Condominium Conversion Reserve Fund Obligations
By: Adam Leitman Bailey
August 10th, 2011
While sponsors of new construction condominiums have extensive obligations regarding the physical construction of their projects, Sponsors of condominium conversions really only have one material obligation (other than actually converting the form of ownership) — to provide sufficient funds to create reserves for capital repairs, improvements, and replacements required for the residents’ health and safety.
If sponsors do not properly fund these mandatory reserve funds, condos may not have sufficient capital to perform necessary remedial construction work, leaving buyers with potentially uninhabitable homes.
Discovering and prosecuting the underfunding can result in the recovery of hundreds of thousands, if not millions, of dollars to unit owners and boards. Sponsors who file offering plans for the conversion of rental buildings to condominium ownership in New York City must comply with the so-called Reserve Fund Law.
This law mandates that sponsors of condominium conversion projects provide condominiums with reserve funds at least equal to statutorily calculated minimums.
Sponsors must provide a reserve fund in an amount no less than three percent of the total price of all of the units offered for sale, specifically, “[t]he sum of the cost of all units in the offering at the last price which was offered to tenants in occupancy prior to the effective date of the plan regardless of number of sales made.”
In order to properly calculate “Total Price”, a sponsor must (1) include the offering prices of all units offered for sale by an offering plan, and (2) use the offering prices according to the formula prescribed by the statute. The first part is self explanatory.
The second part of the calculation is more complicated, which makes it possible for a sponsor to use artificially lowered offering prices to reduce its reserve fund obligations, without the condominium board or unit owners ever realizing that a deception is taking place.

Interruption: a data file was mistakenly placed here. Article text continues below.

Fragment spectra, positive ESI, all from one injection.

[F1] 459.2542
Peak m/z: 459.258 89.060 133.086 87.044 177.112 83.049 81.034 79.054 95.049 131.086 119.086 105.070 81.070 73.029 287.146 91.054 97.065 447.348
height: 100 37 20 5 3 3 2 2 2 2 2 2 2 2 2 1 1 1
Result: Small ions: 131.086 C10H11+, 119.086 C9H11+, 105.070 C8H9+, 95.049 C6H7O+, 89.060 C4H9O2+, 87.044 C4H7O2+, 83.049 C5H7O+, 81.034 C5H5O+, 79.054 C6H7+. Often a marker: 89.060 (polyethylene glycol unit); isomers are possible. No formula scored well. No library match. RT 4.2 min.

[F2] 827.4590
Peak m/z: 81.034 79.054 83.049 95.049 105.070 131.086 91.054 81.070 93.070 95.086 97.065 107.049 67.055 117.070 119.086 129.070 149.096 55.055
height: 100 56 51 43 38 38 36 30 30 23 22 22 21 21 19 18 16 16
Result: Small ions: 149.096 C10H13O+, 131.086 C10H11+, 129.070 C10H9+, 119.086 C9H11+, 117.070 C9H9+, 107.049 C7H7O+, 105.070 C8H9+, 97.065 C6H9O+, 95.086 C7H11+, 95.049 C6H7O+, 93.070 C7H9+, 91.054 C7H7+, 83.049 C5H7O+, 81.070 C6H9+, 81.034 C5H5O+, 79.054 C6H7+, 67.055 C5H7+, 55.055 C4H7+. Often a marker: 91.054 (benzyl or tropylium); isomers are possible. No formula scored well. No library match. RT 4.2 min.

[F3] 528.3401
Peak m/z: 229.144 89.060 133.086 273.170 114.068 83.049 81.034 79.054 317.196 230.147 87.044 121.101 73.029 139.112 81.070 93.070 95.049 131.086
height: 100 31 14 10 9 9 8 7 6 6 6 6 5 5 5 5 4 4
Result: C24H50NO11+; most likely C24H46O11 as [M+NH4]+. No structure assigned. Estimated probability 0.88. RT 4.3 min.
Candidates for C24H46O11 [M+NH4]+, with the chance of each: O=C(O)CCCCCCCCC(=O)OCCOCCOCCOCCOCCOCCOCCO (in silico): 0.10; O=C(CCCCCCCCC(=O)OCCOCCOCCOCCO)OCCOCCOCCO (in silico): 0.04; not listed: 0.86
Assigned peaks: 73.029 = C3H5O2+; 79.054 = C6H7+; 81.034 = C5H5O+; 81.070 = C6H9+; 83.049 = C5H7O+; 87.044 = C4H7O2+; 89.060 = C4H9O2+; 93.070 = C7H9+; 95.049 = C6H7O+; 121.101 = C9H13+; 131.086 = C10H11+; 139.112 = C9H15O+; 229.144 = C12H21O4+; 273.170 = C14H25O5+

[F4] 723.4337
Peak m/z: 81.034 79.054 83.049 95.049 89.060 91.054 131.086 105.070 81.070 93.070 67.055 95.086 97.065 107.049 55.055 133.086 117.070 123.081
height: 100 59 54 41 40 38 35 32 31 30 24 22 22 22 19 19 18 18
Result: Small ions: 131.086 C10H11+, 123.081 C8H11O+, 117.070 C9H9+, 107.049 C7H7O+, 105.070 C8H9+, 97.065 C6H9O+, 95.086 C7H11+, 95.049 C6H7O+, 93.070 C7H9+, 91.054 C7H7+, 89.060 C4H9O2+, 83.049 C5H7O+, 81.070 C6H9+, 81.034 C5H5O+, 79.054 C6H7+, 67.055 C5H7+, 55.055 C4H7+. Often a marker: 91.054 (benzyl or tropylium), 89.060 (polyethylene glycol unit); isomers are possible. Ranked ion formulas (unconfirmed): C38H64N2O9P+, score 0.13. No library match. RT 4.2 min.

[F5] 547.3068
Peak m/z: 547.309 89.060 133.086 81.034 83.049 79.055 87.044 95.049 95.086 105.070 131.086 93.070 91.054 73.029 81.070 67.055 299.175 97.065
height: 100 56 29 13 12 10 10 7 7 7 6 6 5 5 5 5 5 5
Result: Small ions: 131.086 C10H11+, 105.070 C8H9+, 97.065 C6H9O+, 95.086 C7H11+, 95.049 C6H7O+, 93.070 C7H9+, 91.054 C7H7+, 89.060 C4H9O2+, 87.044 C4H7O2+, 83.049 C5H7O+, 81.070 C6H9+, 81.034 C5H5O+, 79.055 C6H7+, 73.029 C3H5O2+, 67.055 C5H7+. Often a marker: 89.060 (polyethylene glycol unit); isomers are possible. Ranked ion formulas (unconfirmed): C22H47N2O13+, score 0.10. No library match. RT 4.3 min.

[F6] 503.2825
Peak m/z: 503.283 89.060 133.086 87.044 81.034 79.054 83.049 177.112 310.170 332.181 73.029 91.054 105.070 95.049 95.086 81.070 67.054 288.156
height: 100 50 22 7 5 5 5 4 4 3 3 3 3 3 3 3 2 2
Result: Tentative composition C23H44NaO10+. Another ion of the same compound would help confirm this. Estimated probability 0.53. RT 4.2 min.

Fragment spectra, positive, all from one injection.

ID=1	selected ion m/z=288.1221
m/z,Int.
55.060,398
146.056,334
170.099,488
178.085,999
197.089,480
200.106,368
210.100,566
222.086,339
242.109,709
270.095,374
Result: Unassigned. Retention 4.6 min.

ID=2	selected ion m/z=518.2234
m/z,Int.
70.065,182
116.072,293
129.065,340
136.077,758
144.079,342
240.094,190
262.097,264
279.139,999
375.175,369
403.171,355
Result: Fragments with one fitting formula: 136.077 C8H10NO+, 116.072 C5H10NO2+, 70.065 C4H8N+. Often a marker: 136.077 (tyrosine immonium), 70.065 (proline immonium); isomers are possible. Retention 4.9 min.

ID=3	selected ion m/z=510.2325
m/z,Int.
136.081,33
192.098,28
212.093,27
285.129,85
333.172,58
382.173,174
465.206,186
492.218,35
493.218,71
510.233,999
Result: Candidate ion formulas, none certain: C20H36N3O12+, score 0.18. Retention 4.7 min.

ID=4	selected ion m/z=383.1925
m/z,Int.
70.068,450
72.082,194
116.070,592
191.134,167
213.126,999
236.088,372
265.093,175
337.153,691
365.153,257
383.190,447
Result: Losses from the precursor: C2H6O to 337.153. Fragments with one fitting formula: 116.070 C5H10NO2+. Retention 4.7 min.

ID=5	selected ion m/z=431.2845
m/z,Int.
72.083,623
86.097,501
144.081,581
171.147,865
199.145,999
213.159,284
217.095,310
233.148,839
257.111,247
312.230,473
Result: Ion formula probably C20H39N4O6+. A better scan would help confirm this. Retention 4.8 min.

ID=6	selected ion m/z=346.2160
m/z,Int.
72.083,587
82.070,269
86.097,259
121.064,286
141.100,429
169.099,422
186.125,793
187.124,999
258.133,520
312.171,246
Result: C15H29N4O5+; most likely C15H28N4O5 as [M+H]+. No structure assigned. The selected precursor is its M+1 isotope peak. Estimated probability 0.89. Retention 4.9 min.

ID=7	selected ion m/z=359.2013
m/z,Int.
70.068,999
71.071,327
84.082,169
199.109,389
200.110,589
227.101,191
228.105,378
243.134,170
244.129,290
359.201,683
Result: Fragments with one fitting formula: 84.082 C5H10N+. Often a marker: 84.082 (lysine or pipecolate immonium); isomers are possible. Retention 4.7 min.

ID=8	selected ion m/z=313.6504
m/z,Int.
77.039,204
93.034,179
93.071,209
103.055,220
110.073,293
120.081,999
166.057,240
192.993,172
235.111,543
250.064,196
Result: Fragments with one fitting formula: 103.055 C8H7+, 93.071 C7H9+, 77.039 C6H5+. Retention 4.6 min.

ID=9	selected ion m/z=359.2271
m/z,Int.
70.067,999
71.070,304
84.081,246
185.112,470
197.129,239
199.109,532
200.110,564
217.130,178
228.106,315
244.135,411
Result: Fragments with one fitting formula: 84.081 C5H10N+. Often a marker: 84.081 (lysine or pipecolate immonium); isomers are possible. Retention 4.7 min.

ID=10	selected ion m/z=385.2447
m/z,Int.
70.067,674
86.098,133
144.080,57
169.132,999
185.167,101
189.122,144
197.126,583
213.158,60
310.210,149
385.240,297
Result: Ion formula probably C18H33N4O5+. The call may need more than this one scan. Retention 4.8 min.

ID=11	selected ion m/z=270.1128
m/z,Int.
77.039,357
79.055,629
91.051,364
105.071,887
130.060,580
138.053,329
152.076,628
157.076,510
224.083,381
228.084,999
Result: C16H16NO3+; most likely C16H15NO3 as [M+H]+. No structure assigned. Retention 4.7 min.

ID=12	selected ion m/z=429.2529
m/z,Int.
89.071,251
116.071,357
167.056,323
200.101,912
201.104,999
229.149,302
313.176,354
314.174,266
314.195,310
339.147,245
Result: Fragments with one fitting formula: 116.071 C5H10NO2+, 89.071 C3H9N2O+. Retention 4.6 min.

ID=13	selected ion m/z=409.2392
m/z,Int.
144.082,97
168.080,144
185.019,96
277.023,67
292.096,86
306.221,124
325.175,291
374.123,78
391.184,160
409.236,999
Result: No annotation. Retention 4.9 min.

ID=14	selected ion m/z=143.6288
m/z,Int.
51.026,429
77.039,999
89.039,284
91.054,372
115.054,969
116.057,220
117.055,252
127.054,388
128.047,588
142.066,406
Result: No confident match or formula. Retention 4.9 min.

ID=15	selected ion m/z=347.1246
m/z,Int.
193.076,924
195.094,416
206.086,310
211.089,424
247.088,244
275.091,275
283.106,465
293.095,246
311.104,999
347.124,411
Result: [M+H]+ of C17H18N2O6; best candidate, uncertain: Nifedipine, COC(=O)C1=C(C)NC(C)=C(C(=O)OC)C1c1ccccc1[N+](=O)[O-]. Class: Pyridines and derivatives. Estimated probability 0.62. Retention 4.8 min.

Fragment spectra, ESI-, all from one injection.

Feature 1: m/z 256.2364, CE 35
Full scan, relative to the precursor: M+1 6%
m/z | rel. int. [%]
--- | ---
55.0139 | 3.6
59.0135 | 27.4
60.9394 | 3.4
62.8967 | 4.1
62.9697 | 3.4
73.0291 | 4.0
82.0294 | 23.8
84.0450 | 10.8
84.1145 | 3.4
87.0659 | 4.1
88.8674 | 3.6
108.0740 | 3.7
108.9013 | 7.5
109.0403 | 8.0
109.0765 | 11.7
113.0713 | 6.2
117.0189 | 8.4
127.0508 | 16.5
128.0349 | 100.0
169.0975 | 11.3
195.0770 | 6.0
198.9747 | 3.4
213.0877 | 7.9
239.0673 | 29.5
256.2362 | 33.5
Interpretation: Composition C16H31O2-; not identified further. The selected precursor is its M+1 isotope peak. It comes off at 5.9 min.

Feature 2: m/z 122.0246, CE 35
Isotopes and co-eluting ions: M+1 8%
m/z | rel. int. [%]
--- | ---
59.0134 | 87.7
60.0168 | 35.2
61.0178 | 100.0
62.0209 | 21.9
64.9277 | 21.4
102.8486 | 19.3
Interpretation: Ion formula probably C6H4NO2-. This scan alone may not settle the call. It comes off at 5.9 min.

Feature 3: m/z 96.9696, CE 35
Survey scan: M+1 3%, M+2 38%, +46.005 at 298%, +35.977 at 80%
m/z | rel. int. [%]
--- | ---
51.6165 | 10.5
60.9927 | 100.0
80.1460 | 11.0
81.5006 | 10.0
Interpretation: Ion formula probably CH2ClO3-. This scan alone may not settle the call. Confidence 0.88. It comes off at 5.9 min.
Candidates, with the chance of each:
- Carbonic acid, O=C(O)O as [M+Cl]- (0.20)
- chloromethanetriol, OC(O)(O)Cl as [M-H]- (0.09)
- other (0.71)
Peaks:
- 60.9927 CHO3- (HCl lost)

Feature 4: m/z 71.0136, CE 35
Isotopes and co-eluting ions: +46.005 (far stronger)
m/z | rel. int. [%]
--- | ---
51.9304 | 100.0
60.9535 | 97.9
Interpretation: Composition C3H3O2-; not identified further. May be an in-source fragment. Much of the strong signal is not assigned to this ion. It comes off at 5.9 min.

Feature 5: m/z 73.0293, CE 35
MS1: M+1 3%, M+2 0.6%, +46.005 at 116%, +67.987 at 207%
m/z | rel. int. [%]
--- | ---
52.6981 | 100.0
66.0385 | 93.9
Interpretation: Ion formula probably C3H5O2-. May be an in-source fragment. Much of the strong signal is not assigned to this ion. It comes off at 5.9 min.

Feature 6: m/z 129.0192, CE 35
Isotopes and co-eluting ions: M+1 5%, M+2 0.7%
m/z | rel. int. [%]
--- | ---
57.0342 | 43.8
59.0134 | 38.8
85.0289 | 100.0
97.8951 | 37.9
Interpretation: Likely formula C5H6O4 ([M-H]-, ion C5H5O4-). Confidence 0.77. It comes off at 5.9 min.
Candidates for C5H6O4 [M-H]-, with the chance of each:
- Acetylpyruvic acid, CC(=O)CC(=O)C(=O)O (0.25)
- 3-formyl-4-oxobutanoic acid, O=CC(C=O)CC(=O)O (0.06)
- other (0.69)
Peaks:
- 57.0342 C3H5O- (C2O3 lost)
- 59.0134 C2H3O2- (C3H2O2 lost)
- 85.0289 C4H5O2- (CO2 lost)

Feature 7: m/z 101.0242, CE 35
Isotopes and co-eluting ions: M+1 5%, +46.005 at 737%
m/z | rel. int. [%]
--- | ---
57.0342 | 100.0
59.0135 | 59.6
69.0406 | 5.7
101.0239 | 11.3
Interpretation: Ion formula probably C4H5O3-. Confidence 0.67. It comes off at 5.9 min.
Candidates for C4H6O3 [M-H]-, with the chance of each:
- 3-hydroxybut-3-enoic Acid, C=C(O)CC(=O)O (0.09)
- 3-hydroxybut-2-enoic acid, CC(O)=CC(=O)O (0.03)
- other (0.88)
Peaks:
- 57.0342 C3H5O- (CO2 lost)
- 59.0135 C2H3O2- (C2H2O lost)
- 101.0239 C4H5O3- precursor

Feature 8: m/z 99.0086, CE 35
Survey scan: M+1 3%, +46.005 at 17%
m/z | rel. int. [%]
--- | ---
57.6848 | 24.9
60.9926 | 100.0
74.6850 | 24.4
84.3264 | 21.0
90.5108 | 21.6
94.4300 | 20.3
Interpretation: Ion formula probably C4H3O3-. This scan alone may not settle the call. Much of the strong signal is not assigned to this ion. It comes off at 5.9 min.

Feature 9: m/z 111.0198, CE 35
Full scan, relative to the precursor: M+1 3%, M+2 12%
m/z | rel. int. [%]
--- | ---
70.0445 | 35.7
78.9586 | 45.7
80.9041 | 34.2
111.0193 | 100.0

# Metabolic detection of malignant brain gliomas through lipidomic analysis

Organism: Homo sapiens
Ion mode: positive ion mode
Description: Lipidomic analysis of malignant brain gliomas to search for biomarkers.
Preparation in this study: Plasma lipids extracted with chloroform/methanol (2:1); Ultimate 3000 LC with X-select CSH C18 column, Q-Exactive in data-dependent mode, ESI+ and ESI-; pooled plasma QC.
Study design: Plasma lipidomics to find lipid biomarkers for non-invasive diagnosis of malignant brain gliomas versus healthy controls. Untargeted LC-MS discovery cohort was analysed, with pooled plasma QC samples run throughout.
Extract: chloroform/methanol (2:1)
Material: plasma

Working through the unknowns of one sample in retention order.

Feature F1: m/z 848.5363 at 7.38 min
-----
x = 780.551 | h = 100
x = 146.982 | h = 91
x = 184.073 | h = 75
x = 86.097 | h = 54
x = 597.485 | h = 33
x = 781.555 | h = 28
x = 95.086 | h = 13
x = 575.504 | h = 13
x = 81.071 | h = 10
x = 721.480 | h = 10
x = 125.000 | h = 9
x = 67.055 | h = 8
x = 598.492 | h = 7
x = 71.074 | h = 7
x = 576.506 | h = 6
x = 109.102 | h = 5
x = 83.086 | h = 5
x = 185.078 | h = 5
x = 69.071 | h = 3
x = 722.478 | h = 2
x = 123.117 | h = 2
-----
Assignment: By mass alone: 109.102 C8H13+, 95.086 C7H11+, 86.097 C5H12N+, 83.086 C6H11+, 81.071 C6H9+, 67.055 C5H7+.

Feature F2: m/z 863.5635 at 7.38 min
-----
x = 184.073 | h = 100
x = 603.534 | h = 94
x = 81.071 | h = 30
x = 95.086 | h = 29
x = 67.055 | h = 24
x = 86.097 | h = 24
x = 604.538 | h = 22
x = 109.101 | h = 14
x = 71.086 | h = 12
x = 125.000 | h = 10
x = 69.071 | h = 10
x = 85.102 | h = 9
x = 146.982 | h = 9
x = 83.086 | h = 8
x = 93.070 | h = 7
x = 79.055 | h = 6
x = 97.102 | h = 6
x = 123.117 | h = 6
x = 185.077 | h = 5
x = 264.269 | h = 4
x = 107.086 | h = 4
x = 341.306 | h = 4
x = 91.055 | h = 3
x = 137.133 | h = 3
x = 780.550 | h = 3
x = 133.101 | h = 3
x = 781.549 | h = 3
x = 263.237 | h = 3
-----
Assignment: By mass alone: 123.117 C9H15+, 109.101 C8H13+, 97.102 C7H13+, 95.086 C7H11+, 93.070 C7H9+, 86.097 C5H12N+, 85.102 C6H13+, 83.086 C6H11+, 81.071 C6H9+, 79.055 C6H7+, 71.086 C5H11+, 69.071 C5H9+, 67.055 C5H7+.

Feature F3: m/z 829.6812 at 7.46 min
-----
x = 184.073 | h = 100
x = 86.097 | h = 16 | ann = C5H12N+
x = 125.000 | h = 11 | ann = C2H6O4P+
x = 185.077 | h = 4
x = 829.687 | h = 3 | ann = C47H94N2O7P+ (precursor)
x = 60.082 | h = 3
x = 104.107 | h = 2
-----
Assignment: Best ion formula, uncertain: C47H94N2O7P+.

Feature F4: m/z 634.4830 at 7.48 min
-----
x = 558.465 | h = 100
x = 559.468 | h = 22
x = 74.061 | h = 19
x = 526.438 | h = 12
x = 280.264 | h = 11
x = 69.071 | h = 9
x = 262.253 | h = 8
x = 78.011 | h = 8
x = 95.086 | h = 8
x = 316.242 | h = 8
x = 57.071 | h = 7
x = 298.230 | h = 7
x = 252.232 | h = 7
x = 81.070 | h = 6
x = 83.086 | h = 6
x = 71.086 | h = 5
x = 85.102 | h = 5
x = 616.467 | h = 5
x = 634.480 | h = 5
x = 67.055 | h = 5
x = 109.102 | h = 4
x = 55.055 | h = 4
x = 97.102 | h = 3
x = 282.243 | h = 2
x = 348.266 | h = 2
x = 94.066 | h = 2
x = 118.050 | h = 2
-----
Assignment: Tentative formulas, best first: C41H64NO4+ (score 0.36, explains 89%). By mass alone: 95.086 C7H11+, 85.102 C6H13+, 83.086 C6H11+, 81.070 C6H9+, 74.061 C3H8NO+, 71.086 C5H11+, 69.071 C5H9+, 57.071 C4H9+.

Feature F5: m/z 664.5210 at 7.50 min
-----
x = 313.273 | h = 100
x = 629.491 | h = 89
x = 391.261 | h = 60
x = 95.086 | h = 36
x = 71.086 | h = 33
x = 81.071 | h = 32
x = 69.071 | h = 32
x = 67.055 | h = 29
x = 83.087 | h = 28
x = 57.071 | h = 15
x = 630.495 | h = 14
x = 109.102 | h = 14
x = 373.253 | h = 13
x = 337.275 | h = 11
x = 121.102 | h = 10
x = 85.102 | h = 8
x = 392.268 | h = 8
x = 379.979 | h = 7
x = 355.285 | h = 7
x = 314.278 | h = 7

“Last price which was offered to tenants in occupancy prior to the effective date of the plan” literally means that sponsors must use the price it offered to tenants in occupancy the day immediately prior to the date the sponsor declared the offering plan effective.
There is no ambiguity in the statutory phrase — the words of the statute are clear and must be given their natural and plain meaning.
Rather than follow the literal and proper calculation of Total Price, sponsors may try to limit the amount of the reserve funds they deliver to condominiums by calculating Total Price based on the last discount price offered to tenants in occupancy instead of the actual last price.
Due to regulations regarding threshold sale requirements for offering plans to be declared effective, sponsors frequently offer tenants in occupancy discount rates during the mandatory ninety day exclusive sales period, during which only tenants in occupancy may sign purchase agreements for their units.
However, it is common that sponsors fail to meet the threshold sales requirements during the exclusive sales period with the result that the discount prices expire prior to the date the offering plans are declared effective. In these situations, the last price offered to tenants in occupancy is not the discounted exclusive insider price, but rather the price offered to outsiders, which is usually substantially higher.
Actually finding this discrepancy requires a bit of detective work. A typical condominium conversion goes thru numerous amendments. Any one of these amendments can reveal what the very last set of prices immediately prior to the effectiveness of the plan really was.
Although it is a criminal act to do so, sponsors looking to make their reserve fund obligations as small as possible base their calculations on the lower insider price tables, figures which are actually obsolete in most cases prior to the effectiveness of the plan.
Thus, they are relying on board attorneys’ and purchasers’ attorneys’ lack of thoroughness in checking all of the amendments to keep their low balling calculations hidden in plain sight.
The Reserve Fund Law provides sponsors of conversion projects with two different methods of funding the reserve fund of a condominium: (1) funding the entire reserve fund within 30 days after the first closing, or (2) funding the reserve fund over the course of five years with a “mandatory initial contribution.” The mandatory initial contribution must be established as a minimum of one percent of the Total Price.
In New York City, condominium conversions, unit owners and boards should scrutinize their reserve funds to ensure that the condominium’s sponsor complied with the Reserve Fund Law because discovering and prosecuting underfunding can result in the recovery of substantial dollars to the condominium.